What parents need to know
Parents Need to Know
Parents need to know that The Road (based on the 2007 Pulitzer Prize-winning novel by Cormac McCarthy) is a relentlessly grim, gray portrait of a future in which an unnamed disaster has wiped most living things from the Earth, food is scarce, and people have resorted to cannibalism. (In other words, not a kid movie!) The main characters are a man (Viggo Mortensen) and his 10-year-old son; their relationship is wonderfully touching and ever hopeful, but the surrounding movie is depressing and sometimes violent, with many depictions of and references to suicide (including the boy's mother), as well as some scenes with gunfire and threats. Though older teens and adults may find it a meaningful, if not exactly entertaining, experience, know that it's not the Mad Max-type action movie that some ads have promised.
What's the story?
In the future, an unnamed disaster has ravaged Earth, wiping out most animal and plant life. Electricity is gone, food is scarce, and everything has turned cold and gray from falling ash. A man (Viggo Mortensen) and his 10-year-old son (Kodi Smit-McPhee) make their way along the dangerous road toward the coast in the hopes of finding something -- anything -- there. Along the way, they meet some dangerous cannibals -- as well as some good people -- and together they must nurture their fragile flame of hope.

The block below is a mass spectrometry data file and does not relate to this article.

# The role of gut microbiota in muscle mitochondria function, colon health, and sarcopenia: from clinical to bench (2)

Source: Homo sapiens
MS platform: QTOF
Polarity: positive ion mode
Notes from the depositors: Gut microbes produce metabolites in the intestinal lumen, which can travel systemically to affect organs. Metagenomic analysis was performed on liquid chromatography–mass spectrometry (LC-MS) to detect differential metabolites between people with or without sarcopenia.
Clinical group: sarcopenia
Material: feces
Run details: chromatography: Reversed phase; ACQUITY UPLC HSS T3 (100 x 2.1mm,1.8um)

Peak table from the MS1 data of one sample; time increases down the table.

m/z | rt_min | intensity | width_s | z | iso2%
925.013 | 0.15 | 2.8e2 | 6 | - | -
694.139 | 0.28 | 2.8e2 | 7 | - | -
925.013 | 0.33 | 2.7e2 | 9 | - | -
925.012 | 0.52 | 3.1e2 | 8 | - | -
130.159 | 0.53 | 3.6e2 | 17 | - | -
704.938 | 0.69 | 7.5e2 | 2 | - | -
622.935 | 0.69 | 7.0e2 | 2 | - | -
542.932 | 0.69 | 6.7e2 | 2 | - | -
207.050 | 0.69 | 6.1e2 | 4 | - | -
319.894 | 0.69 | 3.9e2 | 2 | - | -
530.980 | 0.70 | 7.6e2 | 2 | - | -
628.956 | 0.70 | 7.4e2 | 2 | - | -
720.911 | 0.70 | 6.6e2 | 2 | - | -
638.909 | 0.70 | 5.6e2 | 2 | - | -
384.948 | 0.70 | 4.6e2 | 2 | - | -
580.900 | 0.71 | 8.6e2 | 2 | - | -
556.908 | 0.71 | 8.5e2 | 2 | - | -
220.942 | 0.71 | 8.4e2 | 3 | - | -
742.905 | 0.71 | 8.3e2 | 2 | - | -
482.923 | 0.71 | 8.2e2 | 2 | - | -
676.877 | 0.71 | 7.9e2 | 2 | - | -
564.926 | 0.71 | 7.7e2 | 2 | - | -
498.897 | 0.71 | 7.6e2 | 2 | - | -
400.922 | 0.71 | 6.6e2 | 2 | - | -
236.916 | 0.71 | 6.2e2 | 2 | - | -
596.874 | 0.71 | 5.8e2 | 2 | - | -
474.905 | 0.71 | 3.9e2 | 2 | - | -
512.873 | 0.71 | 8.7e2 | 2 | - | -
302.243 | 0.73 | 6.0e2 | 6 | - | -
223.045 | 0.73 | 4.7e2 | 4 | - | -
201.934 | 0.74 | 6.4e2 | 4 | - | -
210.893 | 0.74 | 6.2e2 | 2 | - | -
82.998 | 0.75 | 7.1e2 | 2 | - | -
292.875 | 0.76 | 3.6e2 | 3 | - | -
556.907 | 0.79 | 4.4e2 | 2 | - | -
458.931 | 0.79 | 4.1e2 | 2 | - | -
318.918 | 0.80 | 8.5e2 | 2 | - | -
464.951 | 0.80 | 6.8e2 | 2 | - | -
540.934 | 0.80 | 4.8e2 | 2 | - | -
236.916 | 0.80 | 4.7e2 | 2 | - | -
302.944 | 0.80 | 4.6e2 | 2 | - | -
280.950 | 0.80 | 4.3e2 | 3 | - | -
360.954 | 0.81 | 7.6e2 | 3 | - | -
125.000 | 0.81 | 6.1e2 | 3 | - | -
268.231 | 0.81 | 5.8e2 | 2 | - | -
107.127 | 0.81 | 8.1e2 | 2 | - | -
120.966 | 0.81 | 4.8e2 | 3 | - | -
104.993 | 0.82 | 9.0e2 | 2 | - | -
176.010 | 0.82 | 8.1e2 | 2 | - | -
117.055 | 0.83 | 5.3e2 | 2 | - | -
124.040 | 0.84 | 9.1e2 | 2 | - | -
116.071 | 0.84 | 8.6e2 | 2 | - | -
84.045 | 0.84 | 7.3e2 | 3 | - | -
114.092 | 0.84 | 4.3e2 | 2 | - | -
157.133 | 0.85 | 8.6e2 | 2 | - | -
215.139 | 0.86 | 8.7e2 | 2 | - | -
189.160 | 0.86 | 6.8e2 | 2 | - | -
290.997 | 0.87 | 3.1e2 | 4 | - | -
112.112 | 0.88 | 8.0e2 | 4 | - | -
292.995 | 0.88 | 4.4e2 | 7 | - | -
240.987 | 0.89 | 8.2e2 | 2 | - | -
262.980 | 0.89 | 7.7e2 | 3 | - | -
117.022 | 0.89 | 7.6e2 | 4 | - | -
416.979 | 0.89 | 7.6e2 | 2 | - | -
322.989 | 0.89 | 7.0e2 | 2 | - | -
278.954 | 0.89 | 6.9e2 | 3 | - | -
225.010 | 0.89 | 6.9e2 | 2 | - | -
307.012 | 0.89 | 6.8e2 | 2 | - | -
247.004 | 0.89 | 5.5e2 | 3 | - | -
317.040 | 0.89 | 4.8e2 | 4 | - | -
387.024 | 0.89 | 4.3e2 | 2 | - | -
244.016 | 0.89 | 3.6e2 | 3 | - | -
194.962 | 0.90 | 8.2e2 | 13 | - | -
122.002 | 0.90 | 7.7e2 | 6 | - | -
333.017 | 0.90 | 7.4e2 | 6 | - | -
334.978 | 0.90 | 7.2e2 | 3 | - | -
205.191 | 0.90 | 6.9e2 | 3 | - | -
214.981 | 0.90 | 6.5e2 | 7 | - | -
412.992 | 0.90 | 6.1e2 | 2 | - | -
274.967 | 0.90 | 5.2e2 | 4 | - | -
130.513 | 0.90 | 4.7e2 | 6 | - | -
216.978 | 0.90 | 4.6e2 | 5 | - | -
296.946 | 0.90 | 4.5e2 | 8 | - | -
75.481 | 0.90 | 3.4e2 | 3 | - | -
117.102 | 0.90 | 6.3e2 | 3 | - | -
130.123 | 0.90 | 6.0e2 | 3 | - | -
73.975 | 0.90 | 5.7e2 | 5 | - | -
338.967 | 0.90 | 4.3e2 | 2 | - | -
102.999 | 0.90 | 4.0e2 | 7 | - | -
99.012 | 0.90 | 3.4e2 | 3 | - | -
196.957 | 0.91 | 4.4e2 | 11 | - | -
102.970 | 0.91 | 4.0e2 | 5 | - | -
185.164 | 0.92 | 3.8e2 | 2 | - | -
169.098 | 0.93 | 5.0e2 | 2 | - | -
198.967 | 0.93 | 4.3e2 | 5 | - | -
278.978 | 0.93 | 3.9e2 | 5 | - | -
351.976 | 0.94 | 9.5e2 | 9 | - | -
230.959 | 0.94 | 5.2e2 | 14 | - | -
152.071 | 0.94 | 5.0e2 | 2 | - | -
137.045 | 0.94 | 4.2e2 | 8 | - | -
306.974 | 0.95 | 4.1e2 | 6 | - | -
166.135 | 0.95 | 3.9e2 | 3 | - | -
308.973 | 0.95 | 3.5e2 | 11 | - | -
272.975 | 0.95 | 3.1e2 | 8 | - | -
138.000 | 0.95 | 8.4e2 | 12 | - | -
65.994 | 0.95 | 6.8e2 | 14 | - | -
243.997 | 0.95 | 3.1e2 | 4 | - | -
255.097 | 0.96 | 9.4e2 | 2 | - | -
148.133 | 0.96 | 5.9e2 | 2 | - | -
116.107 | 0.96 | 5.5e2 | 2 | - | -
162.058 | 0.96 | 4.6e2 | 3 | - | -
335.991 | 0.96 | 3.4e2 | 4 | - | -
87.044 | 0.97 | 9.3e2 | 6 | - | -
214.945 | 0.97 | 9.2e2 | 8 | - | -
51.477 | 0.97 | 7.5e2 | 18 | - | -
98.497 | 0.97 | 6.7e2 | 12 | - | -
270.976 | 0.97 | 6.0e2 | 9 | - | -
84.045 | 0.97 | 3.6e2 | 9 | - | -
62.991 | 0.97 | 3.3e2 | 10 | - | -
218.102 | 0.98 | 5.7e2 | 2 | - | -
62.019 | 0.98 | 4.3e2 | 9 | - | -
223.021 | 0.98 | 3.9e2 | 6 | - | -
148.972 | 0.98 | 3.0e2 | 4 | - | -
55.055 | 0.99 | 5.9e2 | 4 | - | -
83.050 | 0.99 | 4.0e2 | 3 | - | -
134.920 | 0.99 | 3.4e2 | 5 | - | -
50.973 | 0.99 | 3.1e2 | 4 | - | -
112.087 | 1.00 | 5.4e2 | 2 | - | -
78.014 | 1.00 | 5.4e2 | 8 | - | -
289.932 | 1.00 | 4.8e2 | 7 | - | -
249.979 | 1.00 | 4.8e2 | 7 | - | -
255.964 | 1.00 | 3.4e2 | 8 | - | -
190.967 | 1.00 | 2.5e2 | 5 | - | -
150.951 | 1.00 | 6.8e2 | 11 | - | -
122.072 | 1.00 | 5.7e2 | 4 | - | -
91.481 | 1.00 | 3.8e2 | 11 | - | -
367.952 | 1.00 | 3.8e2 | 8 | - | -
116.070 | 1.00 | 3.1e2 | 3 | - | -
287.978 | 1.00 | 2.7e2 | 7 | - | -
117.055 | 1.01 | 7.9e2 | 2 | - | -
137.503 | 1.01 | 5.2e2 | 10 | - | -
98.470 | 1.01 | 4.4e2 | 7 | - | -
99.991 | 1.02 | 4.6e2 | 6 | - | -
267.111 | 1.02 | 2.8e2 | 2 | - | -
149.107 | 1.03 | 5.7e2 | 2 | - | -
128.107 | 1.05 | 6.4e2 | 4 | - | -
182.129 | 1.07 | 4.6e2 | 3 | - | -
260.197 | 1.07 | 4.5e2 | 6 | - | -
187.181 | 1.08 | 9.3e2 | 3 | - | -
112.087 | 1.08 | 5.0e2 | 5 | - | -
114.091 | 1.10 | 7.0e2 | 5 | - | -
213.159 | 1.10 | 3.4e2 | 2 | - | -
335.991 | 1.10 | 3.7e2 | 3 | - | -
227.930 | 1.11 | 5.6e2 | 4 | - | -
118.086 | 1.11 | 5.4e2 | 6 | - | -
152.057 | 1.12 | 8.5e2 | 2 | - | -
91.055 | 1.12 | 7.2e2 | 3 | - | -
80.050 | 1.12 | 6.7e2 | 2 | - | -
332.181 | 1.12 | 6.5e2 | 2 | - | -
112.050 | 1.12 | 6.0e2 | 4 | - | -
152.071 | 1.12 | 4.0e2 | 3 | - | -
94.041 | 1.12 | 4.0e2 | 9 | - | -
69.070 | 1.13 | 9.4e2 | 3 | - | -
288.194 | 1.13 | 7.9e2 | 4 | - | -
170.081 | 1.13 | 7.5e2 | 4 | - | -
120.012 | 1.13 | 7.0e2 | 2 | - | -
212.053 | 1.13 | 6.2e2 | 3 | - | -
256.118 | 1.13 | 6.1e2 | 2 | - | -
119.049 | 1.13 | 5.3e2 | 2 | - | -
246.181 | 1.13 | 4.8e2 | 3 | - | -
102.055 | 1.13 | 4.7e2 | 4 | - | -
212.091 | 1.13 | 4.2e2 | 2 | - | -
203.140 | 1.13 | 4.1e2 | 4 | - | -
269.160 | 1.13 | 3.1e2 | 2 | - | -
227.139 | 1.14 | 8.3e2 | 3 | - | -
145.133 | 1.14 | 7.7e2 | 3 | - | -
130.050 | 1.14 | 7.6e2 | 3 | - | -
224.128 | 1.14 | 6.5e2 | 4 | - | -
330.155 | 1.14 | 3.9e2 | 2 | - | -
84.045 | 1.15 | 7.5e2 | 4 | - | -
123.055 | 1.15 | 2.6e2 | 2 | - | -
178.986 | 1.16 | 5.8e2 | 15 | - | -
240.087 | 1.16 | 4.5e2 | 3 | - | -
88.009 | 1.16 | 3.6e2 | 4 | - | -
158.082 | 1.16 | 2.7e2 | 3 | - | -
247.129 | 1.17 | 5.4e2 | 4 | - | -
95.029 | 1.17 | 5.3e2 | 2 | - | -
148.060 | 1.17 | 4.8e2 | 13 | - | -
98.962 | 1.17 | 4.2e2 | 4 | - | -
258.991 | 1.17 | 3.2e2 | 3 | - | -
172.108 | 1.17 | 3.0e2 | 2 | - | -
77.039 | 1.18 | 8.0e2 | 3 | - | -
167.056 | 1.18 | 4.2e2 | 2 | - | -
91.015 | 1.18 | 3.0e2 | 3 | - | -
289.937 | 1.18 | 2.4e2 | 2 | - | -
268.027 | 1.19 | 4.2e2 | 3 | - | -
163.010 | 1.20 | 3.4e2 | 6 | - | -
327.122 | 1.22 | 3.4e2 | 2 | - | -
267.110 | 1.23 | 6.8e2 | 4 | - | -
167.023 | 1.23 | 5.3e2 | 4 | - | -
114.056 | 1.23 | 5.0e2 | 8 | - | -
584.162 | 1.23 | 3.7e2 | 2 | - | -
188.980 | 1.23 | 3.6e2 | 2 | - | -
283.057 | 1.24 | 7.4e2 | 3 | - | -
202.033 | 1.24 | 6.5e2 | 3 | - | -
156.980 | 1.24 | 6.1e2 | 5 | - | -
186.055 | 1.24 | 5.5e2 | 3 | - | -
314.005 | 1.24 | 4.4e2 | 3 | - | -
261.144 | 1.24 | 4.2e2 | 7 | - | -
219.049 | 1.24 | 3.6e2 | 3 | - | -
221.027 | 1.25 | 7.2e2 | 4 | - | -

Is it any good?
The Road is a well-made movie and a powerful story. But despite the characters' persistent hope, the relentlessly grim material -- including the constant, cold, gray visuals -- can be overwhelming, somewhat stalling the drama's forward momentum. Indeed, it's hard to argue that Hillcoat's intense visual presentation adds anything to or improves upon McCarthy's spare prose. Overall though, The Road is effective -- and interesting as a comparison for those who loved the book.
Australian director John Hillcoat (The Proposition) has brought the 2007 Pulitzer Prize-winning novel by Cormac McCarthy (No Country for Old Men) to the screen faithfully, with only a few dramatic additions for the actors' benefit, as well as at least one action-oriented sequence. The emotional core of the movie is the same as the book: the moving relationship between the man and his son and the way they rely on each other for hope and survival.
Families can talk about...
Families can talk about the unnamed disaster that brought the world to this point. What would life be like after something like that? What could or couldn't you do anymore?
Why is the boy more hopeful and trustworthy than his father? What could the boy know or understand that his father doesn't?
What made the boy's mother commit suicide? Why did she give up hope when the man and the boy still had hope?